The Persians, on the other hand, considered the ominous white doves because they believed that the Sun hated these birds. In Greek mythology the dove was the bird consecrated to the goddess Venus who, it is said, carried it in one hand and attached it to her gig. From the tales of Homer, it is clear that the great god Jupiter was fed by two doves.
Tiberius Cazio Asconio Silio Italico, a Roman poet presumably born around 25 AD, says that once two doves, having rested in the city of Thebes, split into flight: one (which according to Filostrato was gold) headed for the city of Dodona in Greece, where he conferred an oak tree to pronounce oracles, the other went to Libya and, after having settled among the horns of a ram, he gave oracles to the peoples of Marmarica.
Pair of Doves – Meaning
The white dove since ancient times has been associated with an intense symbolism common to different eras and cultures.
The fact that the doves form stable and faithful couples that last a lifetime has made these animals the ideal symbol of conjugal fidelity and marriage.
But the antiquity of the relationship between man and dove meant that the latter was associated from the beginning to a rich and diversified symbolism, becoming part of a number of rites of passage and religious rituals.
The proverbial fertility of the doves made them associate first of all to the Mother Goddess, the Great Mother or Queen of Heaven.
In ancient times, the peoples of the Mediterranean and the Near East represented the Goddess of Fertility, mother and nurse, always accompanied by these birds.
The doves were venerated by the Goddess of Fertility of the Semites, Astarte, and symbolized the Babylonian Semiramide. The Goddess of Fertility of the Cypriots – later associated with Aphrodite or Venus, Goddess of Love and Beauty – rises from the sea after having been born from an egg hatched from a dove.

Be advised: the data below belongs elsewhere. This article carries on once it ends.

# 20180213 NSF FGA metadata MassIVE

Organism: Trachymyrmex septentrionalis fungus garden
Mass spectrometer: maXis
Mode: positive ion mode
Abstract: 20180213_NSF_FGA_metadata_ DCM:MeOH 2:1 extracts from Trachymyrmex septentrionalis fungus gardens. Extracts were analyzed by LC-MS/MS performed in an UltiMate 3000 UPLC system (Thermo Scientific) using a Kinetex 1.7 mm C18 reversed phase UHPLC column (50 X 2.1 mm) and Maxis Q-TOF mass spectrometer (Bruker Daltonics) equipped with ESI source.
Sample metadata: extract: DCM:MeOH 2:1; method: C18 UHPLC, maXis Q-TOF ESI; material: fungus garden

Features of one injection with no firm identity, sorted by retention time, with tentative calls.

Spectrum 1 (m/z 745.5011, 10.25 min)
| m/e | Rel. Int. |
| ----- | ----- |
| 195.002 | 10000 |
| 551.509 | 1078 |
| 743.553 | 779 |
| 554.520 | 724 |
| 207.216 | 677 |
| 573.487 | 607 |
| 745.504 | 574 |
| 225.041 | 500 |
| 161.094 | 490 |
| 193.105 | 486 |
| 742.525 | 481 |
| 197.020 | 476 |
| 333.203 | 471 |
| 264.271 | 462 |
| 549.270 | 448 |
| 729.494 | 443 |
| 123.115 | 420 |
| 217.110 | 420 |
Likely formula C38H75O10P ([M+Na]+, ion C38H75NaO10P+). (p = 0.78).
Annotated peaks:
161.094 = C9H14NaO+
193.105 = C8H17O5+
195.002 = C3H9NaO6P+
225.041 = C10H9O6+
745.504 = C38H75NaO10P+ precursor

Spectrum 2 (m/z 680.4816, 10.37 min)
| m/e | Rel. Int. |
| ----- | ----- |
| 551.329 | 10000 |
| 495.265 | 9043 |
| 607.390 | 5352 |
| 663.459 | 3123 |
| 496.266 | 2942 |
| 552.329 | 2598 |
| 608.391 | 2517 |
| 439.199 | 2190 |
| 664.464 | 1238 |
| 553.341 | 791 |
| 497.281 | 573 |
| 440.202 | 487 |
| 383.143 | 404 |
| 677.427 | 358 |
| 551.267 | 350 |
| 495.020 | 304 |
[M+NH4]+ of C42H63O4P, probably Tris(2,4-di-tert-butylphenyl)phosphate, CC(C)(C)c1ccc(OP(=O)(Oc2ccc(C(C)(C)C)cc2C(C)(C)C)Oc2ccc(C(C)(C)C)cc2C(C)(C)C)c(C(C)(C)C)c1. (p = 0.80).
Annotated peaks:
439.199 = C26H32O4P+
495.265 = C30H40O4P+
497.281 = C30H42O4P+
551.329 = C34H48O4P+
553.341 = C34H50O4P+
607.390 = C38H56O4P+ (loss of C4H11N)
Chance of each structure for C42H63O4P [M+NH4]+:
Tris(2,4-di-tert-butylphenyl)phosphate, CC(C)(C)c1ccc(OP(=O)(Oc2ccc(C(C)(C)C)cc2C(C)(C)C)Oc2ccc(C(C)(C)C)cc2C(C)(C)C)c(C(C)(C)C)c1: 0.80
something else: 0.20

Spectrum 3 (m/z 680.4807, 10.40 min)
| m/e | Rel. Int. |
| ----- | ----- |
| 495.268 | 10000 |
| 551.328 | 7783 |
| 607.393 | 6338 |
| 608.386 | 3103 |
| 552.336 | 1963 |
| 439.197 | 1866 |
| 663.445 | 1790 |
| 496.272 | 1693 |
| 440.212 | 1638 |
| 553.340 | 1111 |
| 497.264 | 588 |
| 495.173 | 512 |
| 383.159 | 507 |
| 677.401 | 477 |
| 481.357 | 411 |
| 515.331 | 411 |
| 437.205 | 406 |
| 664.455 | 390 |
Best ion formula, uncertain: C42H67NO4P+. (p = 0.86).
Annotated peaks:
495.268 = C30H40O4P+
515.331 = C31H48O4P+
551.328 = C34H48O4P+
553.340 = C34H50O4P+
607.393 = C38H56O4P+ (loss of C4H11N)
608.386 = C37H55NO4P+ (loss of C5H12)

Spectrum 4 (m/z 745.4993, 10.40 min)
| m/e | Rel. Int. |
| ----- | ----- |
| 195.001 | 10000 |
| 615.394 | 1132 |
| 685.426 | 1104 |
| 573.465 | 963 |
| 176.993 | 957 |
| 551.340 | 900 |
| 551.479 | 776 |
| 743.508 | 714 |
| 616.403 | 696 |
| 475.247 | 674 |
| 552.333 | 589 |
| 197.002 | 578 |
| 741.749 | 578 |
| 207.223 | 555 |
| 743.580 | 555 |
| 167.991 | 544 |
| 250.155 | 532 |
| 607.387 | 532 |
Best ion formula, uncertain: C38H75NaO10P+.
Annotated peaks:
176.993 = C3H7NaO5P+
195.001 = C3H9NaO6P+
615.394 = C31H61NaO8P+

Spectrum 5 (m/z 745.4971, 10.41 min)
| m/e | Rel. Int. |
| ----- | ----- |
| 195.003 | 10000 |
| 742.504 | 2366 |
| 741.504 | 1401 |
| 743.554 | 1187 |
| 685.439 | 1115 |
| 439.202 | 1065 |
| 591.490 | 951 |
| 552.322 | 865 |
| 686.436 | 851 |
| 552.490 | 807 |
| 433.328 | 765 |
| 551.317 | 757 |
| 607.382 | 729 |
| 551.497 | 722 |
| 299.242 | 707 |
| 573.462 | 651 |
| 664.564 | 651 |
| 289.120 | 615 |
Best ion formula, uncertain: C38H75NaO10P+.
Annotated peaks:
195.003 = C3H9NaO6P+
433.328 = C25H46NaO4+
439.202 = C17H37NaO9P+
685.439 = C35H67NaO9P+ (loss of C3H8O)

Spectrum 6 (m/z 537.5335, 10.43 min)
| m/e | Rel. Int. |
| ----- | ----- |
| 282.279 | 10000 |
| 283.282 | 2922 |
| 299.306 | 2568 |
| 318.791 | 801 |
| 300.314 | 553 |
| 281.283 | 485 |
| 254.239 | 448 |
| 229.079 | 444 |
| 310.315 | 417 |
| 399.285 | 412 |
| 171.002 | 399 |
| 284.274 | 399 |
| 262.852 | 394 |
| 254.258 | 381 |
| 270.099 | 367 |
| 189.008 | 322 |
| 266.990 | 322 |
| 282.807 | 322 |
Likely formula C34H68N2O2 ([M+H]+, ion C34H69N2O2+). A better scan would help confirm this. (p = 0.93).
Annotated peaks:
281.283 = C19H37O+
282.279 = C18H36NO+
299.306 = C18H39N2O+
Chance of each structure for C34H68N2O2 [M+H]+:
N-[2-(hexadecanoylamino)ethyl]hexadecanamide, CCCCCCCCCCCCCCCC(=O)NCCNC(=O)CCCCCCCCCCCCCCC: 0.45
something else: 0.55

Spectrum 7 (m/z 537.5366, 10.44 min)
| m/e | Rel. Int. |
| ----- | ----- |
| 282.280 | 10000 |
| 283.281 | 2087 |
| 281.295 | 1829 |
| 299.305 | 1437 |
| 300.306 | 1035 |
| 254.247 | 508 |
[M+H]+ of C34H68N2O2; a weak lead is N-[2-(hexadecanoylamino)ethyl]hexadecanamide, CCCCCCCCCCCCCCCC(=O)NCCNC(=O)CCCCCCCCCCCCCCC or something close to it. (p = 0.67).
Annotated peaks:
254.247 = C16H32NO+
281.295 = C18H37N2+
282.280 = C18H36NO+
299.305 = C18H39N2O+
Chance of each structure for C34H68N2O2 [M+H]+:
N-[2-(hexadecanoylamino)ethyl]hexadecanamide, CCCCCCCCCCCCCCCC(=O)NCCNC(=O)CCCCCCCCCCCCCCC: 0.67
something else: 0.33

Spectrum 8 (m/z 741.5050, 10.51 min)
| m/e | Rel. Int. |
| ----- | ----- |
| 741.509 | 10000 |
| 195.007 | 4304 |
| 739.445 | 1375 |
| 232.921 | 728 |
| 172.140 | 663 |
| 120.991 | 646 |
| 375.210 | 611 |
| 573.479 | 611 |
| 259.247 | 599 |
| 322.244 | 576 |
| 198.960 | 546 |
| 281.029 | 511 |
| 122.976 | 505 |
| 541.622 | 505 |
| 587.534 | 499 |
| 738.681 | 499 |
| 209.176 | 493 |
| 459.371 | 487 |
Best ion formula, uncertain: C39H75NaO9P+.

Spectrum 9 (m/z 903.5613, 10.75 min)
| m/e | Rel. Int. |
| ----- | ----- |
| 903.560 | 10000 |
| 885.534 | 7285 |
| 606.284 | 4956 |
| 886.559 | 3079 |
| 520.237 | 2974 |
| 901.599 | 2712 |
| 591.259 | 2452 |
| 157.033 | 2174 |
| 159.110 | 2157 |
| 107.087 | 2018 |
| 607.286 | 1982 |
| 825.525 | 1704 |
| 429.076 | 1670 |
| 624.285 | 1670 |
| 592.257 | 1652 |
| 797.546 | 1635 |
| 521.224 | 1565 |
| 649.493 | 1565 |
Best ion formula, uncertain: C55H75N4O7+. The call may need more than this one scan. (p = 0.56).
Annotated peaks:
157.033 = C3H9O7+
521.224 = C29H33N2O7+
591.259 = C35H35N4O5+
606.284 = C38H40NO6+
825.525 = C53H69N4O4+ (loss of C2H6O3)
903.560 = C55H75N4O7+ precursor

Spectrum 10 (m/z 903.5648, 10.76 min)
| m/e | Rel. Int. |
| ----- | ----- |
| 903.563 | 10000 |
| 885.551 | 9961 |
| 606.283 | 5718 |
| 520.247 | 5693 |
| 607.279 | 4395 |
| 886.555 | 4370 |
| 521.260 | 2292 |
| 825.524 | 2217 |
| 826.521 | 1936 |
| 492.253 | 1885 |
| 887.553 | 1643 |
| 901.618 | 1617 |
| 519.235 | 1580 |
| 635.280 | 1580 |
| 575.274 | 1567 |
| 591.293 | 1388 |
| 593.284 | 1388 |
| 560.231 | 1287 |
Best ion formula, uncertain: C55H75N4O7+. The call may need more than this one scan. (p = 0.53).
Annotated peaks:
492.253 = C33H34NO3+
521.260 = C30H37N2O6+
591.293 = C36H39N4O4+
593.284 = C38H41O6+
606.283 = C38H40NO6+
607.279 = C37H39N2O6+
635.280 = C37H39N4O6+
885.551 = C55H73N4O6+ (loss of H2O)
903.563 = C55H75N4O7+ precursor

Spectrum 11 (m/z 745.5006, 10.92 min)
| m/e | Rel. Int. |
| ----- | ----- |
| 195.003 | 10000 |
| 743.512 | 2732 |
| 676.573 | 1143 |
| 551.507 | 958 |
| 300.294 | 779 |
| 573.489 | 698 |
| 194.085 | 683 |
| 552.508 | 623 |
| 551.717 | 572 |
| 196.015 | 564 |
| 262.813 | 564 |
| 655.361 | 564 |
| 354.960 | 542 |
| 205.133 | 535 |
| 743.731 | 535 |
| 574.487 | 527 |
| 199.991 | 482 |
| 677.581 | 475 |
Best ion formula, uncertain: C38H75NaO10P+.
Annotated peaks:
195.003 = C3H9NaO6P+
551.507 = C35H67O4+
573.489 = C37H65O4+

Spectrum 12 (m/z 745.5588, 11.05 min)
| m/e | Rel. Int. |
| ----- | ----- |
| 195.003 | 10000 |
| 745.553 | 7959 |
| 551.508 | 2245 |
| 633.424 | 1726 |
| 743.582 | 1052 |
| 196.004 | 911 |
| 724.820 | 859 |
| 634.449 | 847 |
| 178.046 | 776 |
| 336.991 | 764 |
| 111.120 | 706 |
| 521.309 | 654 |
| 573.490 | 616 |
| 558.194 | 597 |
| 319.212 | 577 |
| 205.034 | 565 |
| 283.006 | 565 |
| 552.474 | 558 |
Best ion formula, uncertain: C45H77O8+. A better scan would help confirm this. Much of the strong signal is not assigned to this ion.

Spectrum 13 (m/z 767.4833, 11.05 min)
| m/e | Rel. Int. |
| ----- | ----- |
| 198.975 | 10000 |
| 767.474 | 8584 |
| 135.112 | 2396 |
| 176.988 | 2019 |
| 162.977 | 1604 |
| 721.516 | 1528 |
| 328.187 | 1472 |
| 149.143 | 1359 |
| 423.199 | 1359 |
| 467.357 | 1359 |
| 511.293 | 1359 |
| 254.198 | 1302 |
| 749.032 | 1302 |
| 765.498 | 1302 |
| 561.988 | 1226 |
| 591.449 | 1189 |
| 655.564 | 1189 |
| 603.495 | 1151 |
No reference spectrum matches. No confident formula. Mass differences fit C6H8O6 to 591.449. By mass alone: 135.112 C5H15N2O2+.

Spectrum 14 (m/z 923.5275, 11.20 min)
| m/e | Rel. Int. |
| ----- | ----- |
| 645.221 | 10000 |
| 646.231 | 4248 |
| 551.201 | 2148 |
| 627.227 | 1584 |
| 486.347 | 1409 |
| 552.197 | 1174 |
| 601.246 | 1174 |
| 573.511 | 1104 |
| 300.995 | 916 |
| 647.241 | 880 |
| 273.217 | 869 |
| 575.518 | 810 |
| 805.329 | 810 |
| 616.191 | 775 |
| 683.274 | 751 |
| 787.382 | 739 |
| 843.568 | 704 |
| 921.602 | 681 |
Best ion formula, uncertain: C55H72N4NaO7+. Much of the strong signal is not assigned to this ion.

The Greeks (for which, among other things, the dove was a sacred animal to Hecate and Apollo) represented Aphrodite herself as a dove, and the Romans sacrificed these birds to Venus Columba, Goddess of Love and Fertility. For the poet Ovid, the chariot of Venus is pulled by doves.
The dove was therefore the representative animal of Aphrodite, and as such it was the bird of passion, and at the same time it was a symbol of chastity and carnal love, as well as of female sexual anatomy (even in Indian culture the dove represents the sexual desire).
The origin of this additional symbolic meaning is due to the fact that doves were often sacrificed in temples (also because they were less expensive than other domestic animals …) to obtain purification and expiation of sins and in the Holy Scriptures is often present next to the lamb, another sacrificial animal.